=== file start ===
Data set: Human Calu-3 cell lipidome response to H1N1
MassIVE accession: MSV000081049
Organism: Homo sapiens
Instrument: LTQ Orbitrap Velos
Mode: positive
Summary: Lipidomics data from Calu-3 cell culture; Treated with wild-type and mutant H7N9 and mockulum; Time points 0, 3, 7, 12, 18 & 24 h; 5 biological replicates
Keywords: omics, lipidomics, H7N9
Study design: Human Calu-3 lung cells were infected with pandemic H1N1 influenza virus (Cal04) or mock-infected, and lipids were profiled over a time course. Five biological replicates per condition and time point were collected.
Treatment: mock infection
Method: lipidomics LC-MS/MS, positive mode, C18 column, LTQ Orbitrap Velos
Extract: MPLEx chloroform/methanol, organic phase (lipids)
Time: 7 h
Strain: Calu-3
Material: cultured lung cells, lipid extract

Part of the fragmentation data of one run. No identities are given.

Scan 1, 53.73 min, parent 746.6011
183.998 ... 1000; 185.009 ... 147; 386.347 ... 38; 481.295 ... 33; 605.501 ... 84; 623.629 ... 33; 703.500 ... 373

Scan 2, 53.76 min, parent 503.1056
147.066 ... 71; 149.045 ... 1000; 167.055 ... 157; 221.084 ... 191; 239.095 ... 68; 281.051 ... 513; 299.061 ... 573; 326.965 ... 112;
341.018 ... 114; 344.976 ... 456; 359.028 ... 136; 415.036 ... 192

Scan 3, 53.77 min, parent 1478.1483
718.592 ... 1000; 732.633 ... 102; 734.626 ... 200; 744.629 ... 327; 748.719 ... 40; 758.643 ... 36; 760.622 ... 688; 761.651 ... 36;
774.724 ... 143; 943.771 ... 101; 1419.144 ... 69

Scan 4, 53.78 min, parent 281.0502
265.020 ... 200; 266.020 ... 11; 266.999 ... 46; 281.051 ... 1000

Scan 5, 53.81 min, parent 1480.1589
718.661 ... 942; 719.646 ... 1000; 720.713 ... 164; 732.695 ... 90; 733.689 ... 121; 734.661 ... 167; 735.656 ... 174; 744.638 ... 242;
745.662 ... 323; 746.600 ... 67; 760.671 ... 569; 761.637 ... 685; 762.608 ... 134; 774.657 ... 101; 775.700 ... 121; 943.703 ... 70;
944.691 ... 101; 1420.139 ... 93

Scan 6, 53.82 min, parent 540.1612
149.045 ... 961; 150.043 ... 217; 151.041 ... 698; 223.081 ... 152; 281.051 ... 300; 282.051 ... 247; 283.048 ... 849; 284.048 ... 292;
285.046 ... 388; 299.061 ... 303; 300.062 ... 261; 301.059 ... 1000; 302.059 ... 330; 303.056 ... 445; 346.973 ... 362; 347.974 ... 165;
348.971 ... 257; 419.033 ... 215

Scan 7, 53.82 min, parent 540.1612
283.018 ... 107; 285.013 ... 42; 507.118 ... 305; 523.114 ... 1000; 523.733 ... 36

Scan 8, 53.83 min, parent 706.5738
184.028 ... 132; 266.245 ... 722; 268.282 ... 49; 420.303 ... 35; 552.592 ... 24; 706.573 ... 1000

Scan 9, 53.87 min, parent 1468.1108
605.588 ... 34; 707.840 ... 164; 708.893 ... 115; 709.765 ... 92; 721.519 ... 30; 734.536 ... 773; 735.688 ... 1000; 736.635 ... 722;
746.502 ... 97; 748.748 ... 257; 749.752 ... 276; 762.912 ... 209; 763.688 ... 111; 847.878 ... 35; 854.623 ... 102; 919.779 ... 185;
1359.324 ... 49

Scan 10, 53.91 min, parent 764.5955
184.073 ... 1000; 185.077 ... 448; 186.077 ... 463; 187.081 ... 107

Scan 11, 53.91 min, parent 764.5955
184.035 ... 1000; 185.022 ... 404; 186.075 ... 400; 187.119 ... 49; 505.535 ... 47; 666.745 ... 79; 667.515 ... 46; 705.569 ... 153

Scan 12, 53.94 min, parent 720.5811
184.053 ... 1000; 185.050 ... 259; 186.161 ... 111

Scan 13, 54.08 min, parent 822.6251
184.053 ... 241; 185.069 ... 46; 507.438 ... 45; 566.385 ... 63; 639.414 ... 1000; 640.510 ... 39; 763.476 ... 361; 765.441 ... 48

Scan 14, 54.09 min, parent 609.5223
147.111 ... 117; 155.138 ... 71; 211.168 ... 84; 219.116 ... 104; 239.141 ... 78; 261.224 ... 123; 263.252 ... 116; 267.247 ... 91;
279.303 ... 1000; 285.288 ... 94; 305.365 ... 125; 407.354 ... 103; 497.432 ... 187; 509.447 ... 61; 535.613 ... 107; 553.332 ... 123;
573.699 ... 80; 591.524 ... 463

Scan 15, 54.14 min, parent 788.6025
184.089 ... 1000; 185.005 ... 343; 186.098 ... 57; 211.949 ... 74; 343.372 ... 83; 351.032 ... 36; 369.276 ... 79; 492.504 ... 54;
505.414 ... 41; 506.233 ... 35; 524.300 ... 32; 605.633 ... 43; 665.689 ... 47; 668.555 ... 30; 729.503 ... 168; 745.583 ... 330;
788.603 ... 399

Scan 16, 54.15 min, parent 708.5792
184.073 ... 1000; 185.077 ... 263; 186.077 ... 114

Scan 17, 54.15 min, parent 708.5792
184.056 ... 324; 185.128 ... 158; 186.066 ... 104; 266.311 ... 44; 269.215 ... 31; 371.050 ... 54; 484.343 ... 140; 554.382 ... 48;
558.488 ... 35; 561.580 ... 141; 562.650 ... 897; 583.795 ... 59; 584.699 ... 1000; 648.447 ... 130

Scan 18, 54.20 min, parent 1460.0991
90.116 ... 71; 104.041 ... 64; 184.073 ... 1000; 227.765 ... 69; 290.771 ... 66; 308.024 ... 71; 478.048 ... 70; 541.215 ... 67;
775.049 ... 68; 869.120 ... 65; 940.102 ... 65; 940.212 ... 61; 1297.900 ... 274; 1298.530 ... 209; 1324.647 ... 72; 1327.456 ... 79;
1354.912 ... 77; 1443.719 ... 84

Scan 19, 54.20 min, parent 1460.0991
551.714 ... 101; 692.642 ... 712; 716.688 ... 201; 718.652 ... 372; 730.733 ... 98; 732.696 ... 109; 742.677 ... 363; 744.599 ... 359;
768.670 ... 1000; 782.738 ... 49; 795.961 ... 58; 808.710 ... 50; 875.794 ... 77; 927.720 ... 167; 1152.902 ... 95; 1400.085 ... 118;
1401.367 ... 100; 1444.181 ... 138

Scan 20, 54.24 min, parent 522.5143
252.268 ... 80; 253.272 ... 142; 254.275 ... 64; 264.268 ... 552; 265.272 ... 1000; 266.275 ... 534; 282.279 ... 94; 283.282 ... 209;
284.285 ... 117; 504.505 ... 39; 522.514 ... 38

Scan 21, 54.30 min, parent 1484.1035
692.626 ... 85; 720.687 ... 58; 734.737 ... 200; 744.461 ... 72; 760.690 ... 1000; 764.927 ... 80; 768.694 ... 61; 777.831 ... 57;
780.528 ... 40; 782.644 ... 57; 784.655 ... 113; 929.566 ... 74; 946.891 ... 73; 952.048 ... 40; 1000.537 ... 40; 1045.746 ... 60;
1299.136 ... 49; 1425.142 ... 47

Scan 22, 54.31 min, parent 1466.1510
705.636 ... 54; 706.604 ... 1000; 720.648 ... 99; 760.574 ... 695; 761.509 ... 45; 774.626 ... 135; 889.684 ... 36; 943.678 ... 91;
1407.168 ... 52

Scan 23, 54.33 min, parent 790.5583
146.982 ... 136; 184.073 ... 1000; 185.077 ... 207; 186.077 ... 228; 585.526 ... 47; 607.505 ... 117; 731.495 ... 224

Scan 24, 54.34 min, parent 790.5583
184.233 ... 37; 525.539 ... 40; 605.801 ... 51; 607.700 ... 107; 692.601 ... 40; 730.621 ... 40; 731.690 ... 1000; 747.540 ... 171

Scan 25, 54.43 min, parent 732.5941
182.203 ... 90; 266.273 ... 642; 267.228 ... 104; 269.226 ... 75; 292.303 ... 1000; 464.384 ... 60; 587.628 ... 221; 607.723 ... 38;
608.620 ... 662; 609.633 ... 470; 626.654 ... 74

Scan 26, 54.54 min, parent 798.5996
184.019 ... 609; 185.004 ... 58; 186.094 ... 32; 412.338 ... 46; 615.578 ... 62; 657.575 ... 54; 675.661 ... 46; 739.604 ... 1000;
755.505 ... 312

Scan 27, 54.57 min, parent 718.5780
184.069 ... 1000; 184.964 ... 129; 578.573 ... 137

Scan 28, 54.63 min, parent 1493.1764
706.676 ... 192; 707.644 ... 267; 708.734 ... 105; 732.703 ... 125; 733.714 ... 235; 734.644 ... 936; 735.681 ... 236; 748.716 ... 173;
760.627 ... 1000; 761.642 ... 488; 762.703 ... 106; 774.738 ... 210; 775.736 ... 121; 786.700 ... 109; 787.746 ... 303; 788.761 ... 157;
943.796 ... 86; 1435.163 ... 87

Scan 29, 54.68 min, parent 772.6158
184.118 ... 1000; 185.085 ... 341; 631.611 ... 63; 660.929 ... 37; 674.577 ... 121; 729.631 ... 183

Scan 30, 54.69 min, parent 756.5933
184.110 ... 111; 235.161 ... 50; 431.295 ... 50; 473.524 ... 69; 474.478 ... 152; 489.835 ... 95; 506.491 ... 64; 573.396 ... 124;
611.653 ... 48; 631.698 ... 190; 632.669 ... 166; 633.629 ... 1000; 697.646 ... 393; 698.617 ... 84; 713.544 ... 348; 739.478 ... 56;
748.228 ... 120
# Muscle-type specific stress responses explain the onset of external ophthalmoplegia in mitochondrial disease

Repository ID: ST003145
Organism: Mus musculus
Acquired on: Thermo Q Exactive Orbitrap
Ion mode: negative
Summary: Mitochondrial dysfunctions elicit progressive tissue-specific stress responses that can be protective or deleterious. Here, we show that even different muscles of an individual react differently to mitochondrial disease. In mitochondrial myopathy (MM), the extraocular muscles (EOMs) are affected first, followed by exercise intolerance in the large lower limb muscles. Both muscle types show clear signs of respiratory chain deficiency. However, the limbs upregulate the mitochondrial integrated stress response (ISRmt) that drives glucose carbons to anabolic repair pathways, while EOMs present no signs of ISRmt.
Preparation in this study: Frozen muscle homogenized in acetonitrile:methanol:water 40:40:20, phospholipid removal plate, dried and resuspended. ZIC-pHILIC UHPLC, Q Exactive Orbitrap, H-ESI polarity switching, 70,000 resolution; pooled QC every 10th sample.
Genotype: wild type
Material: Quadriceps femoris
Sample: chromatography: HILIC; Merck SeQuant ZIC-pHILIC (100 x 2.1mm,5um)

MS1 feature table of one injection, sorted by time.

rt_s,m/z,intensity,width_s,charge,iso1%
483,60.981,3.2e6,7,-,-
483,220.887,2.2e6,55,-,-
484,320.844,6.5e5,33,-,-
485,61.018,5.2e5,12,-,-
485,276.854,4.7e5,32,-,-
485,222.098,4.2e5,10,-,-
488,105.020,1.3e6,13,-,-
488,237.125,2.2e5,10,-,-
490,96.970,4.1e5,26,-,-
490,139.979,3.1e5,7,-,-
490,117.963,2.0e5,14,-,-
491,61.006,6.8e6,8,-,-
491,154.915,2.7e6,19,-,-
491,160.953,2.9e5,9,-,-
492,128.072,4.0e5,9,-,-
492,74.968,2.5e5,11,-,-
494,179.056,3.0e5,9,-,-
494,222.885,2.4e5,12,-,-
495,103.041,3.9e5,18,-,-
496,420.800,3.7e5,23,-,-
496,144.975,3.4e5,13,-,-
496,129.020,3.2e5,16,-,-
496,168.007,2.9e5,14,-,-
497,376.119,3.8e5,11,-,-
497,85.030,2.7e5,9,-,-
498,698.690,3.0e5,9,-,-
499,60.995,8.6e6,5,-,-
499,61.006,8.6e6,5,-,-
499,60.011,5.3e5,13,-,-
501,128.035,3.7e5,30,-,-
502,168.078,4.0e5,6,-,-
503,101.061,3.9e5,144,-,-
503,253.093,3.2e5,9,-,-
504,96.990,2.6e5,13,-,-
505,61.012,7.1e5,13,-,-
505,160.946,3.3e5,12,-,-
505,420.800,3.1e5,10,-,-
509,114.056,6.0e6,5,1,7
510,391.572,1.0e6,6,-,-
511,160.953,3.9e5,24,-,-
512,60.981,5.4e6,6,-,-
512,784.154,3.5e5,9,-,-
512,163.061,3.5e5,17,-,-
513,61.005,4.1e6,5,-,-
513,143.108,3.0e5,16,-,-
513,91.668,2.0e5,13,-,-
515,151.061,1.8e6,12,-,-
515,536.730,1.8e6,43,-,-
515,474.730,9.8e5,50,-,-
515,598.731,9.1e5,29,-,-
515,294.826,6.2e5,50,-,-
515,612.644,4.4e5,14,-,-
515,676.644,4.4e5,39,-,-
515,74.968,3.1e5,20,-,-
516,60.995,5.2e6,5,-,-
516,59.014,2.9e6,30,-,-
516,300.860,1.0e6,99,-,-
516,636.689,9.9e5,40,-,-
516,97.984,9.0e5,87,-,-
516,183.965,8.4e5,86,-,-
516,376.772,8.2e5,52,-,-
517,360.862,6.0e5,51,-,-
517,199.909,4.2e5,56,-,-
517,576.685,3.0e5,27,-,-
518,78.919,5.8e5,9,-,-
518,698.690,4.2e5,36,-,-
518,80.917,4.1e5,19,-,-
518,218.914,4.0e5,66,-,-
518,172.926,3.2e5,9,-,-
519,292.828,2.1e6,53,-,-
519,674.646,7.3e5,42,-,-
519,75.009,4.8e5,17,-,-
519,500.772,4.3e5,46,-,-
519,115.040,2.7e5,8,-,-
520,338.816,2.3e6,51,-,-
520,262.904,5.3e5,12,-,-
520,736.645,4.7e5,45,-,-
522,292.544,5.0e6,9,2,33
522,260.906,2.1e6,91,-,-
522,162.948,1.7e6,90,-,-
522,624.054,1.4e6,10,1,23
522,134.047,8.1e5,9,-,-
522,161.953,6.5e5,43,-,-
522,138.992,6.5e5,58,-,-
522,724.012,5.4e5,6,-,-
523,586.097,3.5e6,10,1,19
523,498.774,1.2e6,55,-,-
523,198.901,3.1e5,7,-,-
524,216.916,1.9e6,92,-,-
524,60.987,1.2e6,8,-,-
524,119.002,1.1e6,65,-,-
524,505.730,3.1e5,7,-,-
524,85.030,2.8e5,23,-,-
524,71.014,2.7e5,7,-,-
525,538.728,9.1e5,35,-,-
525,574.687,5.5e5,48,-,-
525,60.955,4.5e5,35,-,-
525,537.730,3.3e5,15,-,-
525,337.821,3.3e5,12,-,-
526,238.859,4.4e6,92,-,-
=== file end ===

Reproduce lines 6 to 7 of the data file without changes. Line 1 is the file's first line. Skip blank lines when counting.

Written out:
Summary: Lipidomics data from Calu-3 cell culture; Treated with wild-type and mutant H7N9 and mockulum; Time points 0, 3, 7, 12, 18 & 24 h; 5 biological replicates
Keywords: omics, lipidomics, H7N9